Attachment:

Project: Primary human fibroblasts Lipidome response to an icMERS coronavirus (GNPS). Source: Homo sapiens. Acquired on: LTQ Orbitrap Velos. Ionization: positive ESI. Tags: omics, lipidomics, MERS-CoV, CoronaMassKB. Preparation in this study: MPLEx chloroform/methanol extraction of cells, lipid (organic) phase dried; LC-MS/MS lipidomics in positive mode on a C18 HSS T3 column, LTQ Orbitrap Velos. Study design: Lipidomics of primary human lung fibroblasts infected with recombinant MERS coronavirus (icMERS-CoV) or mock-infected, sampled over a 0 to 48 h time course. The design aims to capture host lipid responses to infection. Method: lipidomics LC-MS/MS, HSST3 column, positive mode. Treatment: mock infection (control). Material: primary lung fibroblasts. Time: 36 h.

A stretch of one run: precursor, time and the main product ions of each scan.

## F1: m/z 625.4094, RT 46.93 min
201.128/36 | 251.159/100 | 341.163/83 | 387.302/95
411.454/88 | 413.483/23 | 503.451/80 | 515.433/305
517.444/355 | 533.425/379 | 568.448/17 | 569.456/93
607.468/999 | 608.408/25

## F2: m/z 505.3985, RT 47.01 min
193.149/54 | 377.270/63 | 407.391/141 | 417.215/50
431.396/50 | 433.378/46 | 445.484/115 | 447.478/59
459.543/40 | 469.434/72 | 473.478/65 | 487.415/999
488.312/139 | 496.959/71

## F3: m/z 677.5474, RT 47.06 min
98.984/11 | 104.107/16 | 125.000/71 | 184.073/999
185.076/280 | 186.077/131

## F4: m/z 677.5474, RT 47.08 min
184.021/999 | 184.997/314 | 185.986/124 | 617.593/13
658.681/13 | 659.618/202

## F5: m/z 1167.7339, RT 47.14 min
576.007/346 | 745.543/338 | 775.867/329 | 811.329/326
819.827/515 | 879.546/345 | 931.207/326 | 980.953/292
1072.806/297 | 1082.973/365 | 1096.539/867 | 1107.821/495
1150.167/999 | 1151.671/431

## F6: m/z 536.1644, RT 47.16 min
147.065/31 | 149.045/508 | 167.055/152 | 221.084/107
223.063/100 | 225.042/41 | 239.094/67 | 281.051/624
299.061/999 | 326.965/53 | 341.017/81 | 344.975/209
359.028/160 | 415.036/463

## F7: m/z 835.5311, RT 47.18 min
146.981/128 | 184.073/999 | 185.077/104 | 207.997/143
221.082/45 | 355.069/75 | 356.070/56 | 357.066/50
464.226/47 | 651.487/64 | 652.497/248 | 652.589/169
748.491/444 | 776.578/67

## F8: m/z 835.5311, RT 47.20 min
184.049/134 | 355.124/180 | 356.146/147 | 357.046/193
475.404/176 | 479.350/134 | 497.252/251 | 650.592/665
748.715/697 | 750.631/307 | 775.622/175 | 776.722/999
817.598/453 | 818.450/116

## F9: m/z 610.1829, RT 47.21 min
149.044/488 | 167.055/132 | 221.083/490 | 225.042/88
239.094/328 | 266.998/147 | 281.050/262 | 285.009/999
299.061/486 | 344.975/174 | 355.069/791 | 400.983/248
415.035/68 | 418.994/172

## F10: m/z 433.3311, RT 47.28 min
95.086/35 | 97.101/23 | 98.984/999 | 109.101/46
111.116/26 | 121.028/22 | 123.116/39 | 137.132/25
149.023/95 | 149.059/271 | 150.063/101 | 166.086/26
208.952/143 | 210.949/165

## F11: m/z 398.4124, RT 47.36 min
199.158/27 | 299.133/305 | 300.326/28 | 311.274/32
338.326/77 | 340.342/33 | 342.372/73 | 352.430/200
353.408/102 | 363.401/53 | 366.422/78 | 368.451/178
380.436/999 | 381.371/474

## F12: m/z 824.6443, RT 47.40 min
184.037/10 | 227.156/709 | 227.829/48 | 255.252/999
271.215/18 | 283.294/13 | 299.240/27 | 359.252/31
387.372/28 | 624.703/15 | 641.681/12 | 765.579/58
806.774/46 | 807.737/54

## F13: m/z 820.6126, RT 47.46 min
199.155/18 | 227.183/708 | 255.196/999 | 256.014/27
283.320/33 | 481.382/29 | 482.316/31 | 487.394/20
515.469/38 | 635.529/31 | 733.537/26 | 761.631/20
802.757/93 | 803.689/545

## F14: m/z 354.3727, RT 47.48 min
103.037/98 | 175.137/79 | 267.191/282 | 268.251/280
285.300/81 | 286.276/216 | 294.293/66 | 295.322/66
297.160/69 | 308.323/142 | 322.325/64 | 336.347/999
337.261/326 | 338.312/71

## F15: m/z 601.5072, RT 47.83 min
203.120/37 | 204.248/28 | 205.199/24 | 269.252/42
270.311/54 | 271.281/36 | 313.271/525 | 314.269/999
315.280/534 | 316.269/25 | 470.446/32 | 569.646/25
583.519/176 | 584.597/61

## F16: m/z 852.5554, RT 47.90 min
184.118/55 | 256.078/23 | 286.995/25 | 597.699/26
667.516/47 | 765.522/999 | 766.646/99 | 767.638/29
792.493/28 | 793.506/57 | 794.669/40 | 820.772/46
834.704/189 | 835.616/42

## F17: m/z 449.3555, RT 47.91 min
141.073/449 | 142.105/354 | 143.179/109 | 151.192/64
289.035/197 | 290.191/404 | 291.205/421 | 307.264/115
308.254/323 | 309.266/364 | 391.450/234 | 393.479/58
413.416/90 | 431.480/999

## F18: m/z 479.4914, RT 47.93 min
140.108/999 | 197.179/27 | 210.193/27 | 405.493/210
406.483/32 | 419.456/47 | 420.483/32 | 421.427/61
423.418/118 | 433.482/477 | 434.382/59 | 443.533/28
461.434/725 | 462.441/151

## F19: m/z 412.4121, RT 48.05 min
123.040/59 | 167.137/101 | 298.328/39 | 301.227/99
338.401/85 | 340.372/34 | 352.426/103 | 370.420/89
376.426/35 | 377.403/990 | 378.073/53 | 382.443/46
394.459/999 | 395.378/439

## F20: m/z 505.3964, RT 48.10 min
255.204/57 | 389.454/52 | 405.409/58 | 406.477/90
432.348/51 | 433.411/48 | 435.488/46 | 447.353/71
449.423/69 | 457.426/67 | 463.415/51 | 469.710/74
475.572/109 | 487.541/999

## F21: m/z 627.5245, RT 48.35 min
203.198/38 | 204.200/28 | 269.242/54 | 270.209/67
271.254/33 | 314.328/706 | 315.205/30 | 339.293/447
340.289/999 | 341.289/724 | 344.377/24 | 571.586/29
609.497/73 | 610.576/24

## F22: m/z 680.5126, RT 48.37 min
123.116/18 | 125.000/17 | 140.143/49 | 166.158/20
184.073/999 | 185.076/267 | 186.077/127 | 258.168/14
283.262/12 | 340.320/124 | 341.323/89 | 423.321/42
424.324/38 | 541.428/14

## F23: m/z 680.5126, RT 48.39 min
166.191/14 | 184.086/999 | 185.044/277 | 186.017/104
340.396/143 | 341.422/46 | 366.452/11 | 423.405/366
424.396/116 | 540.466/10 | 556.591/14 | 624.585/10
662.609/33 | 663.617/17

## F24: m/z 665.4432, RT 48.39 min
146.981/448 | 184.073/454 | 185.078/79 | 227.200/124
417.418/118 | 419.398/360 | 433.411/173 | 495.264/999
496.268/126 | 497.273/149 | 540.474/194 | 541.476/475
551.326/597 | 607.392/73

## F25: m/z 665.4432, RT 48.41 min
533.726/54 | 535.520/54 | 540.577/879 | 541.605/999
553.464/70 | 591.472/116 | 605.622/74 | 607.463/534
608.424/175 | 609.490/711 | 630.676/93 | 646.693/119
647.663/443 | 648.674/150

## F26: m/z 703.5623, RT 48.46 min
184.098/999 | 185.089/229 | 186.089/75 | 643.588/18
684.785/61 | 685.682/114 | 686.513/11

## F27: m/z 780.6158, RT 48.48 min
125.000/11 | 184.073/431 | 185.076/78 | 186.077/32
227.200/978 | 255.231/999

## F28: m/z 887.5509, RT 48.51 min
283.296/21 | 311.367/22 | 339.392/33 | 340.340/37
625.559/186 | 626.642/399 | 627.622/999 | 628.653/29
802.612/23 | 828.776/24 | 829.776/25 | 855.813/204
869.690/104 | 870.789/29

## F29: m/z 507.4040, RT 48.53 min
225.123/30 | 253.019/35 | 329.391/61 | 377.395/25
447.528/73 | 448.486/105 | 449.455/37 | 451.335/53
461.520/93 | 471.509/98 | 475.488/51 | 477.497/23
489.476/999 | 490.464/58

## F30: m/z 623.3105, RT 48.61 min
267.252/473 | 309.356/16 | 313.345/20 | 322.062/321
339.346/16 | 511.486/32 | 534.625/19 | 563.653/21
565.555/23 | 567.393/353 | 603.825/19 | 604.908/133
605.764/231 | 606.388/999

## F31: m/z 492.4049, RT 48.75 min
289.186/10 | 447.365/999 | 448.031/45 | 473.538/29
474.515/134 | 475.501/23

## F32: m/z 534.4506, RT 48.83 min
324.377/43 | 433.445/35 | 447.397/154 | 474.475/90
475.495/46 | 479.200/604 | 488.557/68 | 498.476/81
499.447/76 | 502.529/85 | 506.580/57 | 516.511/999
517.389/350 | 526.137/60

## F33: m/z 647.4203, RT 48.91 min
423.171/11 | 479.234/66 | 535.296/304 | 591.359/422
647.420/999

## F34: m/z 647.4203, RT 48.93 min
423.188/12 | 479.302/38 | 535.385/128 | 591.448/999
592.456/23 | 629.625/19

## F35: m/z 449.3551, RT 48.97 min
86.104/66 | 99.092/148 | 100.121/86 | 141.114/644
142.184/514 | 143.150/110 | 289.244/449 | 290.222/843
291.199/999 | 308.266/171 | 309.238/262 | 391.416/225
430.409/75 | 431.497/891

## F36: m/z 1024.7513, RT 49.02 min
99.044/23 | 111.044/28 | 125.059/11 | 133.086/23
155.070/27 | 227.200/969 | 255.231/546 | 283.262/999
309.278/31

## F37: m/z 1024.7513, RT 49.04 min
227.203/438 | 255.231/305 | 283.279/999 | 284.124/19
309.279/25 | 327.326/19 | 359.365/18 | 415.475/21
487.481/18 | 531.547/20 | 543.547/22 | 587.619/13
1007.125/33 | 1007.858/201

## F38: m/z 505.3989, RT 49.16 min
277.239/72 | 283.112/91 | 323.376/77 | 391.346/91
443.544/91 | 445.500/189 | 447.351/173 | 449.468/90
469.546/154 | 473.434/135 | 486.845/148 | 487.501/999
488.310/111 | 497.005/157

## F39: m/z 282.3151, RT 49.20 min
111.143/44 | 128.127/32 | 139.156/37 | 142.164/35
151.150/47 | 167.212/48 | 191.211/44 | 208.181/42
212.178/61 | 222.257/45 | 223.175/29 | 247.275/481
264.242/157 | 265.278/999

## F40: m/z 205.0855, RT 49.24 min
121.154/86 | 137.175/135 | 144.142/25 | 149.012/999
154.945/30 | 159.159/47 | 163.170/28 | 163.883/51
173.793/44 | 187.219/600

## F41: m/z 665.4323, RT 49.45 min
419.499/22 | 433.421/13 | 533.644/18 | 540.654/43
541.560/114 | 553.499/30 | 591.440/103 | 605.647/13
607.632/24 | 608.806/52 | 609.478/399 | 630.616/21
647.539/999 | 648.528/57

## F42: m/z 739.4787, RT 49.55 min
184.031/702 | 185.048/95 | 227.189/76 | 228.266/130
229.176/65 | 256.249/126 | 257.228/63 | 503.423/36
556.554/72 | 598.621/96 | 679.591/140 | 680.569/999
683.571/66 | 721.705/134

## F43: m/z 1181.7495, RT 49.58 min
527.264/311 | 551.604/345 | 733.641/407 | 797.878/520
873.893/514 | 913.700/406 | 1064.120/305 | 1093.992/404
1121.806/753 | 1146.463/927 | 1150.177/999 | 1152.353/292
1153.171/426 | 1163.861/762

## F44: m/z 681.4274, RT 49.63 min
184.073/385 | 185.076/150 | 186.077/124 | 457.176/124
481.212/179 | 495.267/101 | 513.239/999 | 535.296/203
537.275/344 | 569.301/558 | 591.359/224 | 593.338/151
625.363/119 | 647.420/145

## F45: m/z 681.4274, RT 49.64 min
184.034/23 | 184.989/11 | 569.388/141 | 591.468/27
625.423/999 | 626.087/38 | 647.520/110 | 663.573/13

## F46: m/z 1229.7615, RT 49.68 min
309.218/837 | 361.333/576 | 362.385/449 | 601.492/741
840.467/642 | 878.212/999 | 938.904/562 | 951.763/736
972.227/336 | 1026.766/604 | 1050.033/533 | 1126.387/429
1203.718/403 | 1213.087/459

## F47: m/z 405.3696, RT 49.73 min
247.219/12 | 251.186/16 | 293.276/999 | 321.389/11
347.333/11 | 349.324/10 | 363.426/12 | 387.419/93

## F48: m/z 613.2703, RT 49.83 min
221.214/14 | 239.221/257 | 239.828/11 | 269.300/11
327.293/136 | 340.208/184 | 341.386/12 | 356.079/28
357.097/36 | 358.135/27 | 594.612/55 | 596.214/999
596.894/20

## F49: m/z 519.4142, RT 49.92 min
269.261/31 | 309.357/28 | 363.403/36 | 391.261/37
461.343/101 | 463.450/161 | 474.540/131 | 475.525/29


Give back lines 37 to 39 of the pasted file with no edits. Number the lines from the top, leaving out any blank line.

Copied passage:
748.715/697 | 750.631/307 | 775.622/175 | 776.722/999
817.598/453 | 818.450/116

## F9: m/z 610.1829, RT 47.21 min